For example, I'm not a systems administrator except for my own equipment and projects, and I don't follow those trends that closely in other ways, but it seems like many hang out here, and I am still learning a lot about such stuff in various discussions that is close to cutting edge. It might be possible that there are less programmers overall though, as stuff like StackOverflow occupies a lot of programmer attention these days (but without the meta level discussions or tangential discussions possible on slashdot)?

        I don't think I've looked up Slashdot on Wikipedia before, but from there:
        https://en.wikipedia.org/wiki/Slashdot [wikipedia.org]
        "As of 2006, Slashdot had approximately 5.5 million users per month. As of January 2013, the site's Alexa rank is 2,000, with the average user spending 3 minutes and 18 seconds per day on the site and 82,665 sites linking in.[1] The primary stories on the site consist of a short synopsis paragraph, a link to the original story, and a lengthy discussion section, all contributed by users. Discussion on stories can get up to 10,000 posts per day. Slashdot has been considered a pioneer in user-driven content, influencing other sites such as Google News and Wikipedia.[65][66] However, there has been a dip in readership as of 2011, primarily due to the increase of technology-related blogs and Twitter feeds.[67]"

        In a way, there may be some parallels to Doug Engelbart's life. He pioneered (with others) some amazing things, and then others took them and ran with them in different directions, and he began to be slowly forgotten. As an analogy, when you wake up in the middle of the night and turn on a lightbulb, it can seem glaringly bright, but then when the sun comes up, you may not even notice it is still on. Slashdot contributed in a variety of ways to the dawn of the web by supporting all the people who made it happen.

        Ultimately though, I feel the answer may not be so much as to find better sites (and I still think it is hard to compare with slashdot), as to reinvent knowledge sharing such as with a social semantic desktop.

    • by Anonymous Coward

      Wish I had mod points. But I may not need them, Just not coming back is enough.

    • If you browse the old Slashdot articles, you can see that it has been mostly the same all the time. Others blame CmdrTaco leaving, others Dice. Slashdot has always be more about fun than being a high-quality journalistic publication. There is no convincing proof that the site is going downhill.
  • ... it was seeing the Windows 8 touch interface that killed him.

  • by Paul Fernhout (109597) on Wednesday July 03, 2013 @10:14PM (#44184865) Homepage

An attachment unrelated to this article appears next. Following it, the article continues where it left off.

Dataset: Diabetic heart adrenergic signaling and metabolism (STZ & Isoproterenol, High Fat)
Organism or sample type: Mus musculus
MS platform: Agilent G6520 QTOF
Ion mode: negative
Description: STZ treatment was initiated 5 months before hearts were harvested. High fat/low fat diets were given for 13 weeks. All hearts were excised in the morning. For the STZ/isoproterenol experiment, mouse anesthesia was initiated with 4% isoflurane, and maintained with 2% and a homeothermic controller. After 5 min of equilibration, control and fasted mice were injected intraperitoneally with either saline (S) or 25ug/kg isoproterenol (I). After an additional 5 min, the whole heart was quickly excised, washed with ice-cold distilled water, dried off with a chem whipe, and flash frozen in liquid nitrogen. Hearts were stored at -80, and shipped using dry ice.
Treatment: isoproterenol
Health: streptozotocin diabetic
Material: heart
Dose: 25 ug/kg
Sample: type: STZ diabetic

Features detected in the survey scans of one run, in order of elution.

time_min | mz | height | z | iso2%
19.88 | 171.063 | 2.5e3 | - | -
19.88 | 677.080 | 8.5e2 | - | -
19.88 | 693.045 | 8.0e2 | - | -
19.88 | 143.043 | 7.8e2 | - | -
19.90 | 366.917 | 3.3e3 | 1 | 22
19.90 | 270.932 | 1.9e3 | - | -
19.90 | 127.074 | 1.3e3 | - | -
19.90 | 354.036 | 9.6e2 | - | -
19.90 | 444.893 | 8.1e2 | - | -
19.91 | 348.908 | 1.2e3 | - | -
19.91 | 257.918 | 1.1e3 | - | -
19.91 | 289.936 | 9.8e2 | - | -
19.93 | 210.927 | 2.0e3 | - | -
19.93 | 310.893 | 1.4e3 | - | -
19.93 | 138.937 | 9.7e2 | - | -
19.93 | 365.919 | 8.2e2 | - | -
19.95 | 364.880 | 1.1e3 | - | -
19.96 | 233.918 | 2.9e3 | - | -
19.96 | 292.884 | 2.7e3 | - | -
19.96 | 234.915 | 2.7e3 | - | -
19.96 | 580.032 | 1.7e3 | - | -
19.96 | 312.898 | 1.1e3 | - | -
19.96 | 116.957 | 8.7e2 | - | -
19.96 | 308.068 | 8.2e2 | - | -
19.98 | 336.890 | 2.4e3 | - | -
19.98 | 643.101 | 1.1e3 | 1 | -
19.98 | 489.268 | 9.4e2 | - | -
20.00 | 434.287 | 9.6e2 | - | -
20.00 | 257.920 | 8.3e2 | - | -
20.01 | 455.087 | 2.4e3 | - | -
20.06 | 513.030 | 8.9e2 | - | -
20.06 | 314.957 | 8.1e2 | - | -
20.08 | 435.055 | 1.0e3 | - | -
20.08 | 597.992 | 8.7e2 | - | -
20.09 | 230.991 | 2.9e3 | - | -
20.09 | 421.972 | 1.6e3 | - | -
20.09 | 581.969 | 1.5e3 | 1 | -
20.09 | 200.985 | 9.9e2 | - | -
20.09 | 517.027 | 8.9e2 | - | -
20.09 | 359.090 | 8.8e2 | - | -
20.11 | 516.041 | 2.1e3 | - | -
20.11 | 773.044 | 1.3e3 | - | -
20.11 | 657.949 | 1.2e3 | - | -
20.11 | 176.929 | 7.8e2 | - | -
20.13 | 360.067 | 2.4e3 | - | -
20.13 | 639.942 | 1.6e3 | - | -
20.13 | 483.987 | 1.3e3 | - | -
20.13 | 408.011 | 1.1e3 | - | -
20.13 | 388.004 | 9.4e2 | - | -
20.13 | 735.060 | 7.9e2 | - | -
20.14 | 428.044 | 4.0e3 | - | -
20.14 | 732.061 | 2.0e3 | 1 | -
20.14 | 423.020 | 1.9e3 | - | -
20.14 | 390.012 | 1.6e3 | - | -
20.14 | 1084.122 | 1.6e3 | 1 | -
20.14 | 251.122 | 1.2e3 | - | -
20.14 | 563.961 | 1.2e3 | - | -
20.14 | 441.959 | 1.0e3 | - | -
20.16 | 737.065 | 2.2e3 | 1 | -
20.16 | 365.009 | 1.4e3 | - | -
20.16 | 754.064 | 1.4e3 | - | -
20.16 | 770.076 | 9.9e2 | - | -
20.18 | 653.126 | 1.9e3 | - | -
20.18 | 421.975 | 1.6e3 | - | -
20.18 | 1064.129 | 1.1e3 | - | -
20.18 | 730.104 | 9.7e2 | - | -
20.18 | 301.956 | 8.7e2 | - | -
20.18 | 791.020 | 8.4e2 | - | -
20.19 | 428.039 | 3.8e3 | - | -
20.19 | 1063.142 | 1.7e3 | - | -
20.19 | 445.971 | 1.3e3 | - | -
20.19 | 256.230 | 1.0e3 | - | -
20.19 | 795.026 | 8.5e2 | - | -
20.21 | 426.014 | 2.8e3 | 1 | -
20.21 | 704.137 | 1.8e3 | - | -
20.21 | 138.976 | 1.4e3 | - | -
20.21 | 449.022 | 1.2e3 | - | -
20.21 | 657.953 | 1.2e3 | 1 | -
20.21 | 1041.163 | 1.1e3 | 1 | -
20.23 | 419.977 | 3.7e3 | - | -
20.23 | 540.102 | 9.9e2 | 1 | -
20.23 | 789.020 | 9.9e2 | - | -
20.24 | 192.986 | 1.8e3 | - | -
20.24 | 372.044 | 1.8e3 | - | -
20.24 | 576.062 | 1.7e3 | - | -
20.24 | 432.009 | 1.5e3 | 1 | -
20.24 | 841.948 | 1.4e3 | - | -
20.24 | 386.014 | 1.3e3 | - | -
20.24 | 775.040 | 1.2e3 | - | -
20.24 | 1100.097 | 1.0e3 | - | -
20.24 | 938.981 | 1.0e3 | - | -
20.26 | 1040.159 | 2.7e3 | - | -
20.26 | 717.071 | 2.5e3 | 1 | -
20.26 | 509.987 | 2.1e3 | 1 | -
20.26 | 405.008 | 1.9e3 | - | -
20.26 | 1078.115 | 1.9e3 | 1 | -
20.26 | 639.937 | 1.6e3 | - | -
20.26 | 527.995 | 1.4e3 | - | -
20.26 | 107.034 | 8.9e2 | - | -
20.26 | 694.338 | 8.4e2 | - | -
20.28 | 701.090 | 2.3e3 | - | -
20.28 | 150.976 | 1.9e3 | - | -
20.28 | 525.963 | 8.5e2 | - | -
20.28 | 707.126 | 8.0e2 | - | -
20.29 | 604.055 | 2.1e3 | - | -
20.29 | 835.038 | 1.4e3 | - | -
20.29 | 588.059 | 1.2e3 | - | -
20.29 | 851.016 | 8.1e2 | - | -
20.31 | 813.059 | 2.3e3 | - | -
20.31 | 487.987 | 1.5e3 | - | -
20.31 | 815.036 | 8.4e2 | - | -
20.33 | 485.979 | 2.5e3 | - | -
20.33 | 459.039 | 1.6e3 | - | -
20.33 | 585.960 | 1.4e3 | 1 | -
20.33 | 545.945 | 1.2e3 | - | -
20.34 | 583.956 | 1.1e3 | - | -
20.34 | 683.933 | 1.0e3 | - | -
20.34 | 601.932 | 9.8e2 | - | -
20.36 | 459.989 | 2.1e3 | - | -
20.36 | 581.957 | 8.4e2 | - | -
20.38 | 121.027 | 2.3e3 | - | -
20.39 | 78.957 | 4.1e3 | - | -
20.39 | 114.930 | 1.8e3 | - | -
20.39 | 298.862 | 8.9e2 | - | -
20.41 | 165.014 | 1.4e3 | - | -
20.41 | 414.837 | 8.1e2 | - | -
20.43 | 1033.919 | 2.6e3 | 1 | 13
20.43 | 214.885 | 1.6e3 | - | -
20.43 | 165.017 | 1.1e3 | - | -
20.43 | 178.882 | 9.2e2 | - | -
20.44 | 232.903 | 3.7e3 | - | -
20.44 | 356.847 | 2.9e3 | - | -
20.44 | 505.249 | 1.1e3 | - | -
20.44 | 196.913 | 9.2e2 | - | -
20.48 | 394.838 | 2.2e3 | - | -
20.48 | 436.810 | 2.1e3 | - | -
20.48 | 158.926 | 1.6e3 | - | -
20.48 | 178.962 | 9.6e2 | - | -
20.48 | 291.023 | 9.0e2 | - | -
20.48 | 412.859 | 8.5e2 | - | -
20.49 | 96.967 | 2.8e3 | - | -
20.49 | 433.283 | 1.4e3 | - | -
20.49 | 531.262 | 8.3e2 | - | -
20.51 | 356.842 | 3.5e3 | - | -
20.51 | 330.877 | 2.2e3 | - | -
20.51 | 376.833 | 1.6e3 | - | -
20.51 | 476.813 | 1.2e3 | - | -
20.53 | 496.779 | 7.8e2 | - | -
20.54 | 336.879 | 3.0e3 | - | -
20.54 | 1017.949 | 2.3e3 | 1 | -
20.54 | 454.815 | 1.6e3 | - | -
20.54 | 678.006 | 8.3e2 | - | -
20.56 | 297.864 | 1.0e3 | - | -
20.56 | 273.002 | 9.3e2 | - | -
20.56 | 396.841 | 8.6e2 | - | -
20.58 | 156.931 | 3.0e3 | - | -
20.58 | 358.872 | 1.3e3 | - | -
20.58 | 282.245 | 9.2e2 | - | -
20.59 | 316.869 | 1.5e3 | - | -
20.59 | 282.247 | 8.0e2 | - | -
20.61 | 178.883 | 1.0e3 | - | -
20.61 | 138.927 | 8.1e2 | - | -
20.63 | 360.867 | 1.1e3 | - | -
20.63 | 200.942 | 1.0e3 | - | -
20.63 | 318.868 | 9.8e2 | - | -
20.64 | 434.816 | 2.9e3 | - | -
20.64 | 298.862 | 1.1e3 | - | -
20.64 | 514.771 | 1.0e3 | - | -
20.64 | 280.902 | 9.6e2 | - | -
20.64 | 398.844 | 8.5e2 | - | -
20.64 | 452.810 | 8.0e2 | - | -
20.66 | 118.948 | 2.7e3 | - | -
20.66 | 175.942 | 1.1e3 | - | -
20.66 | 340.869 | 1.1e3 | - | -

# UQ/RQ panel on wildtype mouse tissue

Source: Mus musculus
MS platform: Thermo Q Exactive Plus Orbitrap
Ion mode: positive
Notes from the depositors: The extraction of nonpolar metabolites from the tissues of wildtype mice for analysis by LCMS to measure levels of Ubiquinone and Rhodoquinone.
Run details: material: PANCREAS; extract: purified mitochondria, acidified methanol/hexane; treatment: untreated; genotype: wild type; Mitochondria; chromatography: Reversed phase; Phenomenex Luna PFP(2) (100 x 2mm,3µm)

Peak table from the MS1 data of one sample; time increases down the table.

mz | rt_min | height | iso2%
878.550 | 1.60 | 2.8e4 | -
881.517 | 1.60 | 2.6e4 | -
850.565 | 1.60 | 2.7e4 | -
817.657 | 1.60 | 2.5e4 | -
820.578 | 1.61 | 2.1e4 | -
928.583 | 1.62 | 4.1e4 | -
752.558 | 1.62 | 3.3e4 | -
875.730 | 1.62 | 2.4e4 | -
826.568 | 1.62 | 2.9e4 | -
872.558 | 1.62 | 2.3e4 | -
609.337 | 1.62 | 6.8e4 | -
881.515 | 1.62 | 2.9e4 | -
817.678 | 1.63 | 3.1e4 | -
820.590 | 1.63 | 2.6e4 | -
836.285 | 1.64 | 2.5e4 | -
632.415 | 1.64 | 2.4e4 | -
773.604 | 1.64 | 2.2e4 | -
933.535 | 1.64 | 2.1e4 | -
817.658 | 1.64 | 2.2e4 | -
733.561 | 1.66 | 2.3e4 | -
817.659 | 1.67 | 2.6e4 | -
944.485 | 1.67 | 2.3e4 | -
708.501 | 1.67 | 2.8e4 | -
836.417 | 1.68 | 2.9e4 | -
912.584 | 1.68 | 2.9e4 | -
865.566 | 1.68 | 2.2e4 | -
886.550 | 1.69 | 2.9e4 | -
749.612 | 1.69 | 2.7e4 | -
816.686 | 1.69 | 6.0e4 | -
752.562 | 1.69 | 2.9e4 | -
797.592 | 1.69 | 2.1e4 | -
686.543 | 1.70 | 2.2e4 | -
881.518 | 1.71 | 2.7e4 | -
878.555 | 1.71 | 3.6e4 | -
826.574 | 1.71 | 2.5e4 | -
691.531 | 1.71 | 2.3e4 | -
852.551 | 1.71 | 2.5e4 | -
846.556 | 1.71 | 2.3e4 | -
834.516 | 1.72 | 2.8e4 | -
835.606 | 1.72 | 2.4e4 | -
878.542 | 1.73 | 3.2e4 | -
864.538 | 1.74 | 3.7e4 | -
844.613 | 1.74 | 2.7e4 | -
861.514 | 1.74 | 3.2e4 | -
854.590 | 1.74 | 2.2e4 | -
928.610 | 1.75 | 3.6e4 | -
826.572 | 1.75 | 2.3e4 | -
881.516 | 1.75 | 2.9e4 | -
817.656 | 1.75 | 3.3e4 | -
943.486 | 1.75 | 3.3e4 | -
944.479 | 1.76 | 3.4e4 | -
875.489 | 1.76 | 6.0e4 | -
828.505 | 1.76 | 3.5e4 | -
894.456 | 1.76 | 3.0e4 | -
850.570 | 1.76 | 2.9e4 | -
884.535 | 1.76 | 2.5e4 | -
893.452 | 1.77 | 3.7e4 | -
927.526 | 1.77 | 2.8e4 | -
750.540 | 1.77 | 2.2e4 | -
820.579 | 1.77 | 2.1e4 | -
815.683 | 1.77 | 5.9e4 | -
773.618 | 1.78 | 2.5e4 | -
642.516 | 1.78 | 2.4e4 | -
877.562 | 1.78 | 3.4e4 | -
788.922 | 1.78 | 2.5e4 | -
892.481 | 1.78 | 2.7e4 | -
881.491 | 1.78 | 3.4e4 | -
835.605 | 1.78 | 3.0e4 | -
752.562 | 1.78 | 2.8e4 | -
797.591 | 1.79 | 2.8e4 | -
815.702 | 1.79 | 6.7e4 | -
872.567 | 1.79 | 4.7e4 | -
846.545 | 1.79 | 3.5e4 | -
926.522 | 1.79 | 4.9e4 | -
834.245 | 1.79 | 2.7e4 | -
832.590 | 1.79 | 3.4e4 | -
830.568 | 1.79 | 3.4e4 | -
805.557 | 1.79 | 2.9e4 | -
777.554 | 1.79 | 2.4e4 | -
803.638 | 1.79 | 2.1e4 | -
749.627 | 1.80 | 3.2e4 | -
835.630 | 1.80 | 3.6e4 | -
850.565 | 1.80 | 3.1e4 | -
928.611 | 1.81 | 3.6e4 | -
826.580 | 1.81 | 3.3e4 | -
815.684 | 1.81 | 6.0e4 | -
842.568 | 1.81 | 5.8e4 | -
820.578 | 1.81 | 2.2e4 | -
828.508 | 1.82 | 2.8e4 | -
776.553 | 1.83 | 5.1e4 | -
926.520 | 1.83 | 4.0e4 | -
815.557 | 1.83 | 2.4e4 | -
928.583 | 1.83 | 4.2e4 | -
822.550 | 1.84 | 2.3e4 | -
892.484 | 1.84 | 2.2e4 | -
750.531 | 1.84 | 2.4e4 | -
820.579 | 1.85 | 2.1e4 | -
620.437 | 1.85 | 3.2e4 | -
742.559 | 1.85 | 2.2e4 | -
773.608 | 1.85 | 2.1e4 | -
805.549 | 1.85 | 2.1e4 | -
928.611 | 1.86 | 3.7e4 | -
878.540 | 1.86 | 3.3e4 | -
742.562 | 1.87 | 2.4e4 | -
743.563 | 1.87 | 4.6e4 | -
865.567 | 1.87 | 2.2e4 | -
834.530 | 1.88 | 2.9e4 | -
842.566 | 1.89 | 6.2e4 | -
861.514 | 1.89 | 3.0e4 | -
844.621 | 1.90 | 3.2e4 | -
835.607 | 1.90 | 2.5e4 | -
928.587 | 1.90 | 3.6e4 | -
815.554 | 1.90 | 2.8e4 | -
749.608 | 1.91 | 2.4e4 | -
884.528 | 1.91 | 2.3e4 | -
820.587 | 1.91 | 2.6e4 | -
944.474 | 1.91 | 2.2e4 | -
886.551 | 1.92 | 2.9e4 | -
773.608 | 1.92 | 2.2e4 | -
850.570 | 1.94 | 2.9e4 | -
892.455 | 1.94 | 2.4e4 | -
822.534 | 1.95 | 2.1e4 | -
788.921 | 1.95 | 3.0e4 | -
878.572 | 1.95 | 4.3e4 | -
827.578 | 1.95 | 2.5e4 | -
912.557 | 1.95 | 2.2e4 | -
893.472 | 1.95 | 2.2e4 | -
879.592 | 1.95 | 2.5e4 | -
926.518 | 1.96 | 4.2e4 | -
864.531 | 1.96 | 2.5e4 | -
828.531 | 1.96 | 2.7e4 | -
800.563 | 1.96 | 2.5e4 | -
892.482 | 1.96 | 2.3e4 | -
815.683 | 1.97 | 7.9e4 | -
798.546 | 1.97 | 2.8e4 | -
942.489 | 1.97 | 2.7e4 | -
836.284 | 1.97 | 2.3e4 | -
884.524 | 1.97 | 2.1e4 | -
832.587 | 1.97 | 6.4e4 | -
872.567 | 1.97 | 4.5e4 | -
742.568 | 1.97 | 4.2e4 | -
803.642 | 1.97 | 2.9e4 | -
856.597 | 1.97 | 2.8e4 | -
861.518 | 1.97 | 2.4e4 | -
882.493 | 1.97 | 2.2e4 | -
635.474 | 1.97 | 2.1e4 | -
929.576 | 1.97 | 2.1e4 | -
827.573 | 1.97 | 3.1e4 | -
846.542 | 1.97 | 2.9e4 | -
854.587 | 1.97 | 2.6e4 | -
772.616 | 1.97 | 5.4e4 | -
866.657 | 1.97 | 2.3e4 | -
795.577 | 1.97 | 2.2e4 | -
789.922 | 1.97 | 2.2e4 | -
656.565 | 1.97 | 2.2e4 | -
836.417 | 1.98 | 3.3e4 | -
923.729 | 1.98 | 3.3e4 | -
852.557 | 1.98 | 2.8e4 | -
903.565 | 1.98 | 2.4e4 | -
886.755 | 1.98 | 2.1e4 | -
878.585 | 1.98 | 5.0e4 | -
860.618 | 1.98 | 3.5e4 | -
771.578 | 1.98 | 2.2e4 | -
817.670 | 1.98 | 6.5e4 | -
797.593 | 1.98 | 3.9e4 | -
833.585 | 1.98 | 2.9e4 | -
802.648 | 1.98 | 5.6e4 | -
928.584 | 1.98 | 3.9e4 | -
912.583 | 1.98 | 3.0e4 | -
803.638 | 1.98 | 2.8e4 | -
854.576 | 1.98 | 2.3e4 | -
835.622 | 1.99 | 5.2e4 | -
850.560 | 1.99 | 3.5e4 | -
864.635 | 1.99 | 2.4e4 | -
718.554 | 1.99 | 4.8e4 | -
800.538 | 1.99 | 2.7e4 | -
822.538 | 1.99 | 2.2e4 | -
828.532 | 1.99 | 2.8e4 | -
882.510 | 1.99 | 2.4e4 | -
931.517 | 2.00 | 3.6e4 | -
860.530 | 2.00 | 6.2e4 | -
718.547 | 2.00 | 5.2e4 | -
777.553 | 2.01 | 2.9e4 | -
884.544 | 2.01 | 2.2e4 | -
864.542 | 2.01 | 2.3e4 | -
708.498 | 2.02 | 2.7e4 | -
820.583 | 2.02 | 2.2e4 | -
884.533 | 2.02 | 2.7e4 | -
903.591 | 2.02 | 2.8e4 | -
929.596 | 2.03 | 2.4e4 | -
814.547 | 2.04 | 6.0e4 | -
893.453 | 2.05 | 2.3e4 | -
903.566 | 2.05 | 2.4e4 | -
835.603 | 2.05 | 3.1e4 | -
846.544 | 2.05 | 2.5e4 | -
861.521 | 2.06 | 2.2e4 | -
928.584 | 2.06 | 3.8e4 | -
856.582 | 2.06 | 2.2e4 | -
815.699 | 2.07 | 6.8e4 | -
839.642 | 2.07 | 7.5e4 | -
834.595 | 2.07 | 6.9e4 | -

when all other funding was going to AI, Licklider also funded human-machine interaction via Doug.
    http://en.wikipedia.org/wiki/J._C._R._Licklider [wikipedia.org]
    "He has been called "computing's Johnny Appleseed", for having planted the seeds of computing in the digital age. Robert Taylor, founder of Xerox PARC's Computer Science Laboratory and Digital Equipment Corporation's Systems Research Center, noted that ""most of the significant advances in computer technology -- including the work that my group did at Xerox PARC -- were simply extrapolations of Lick's vision. They were not really new visions of their own. So he was really the father of it all."[2] ... Licklider was instrumental in conceiving, funding and managing the research that led to modern personal computers and the Internet. In 1960 his seminal paper on Man-Computer Symbiosis foreshadowed interactive computing, and he went on to fund early efforts in time-sharing and application development, most notably the work of Douglas Engelbart, who founded the Augmentation Research Center at Stanford Research Institute and created the famous On-Line System where the computer mouse was invented."

    But there were others even before that, from Norbert Weiner to Vannevar Bush to Theodore Sturgeon and others. Doug's life was a link in a chain that stretches back to the first idea of a "standing bear" cave painting made by the "Walking People" thousands of years ago to instruct the young.
    http://books.google.com/books/about/The_Walking_People.html?id=-kTrc1oSkycC [google.com]

    Just like our lives now are links in a chain the hopefully stretches out to new future possibilities.

    But that is not to take away from the importance of what Doug did with his life. Otherwise maybe we'd have only AI and not human-machine symbiosis?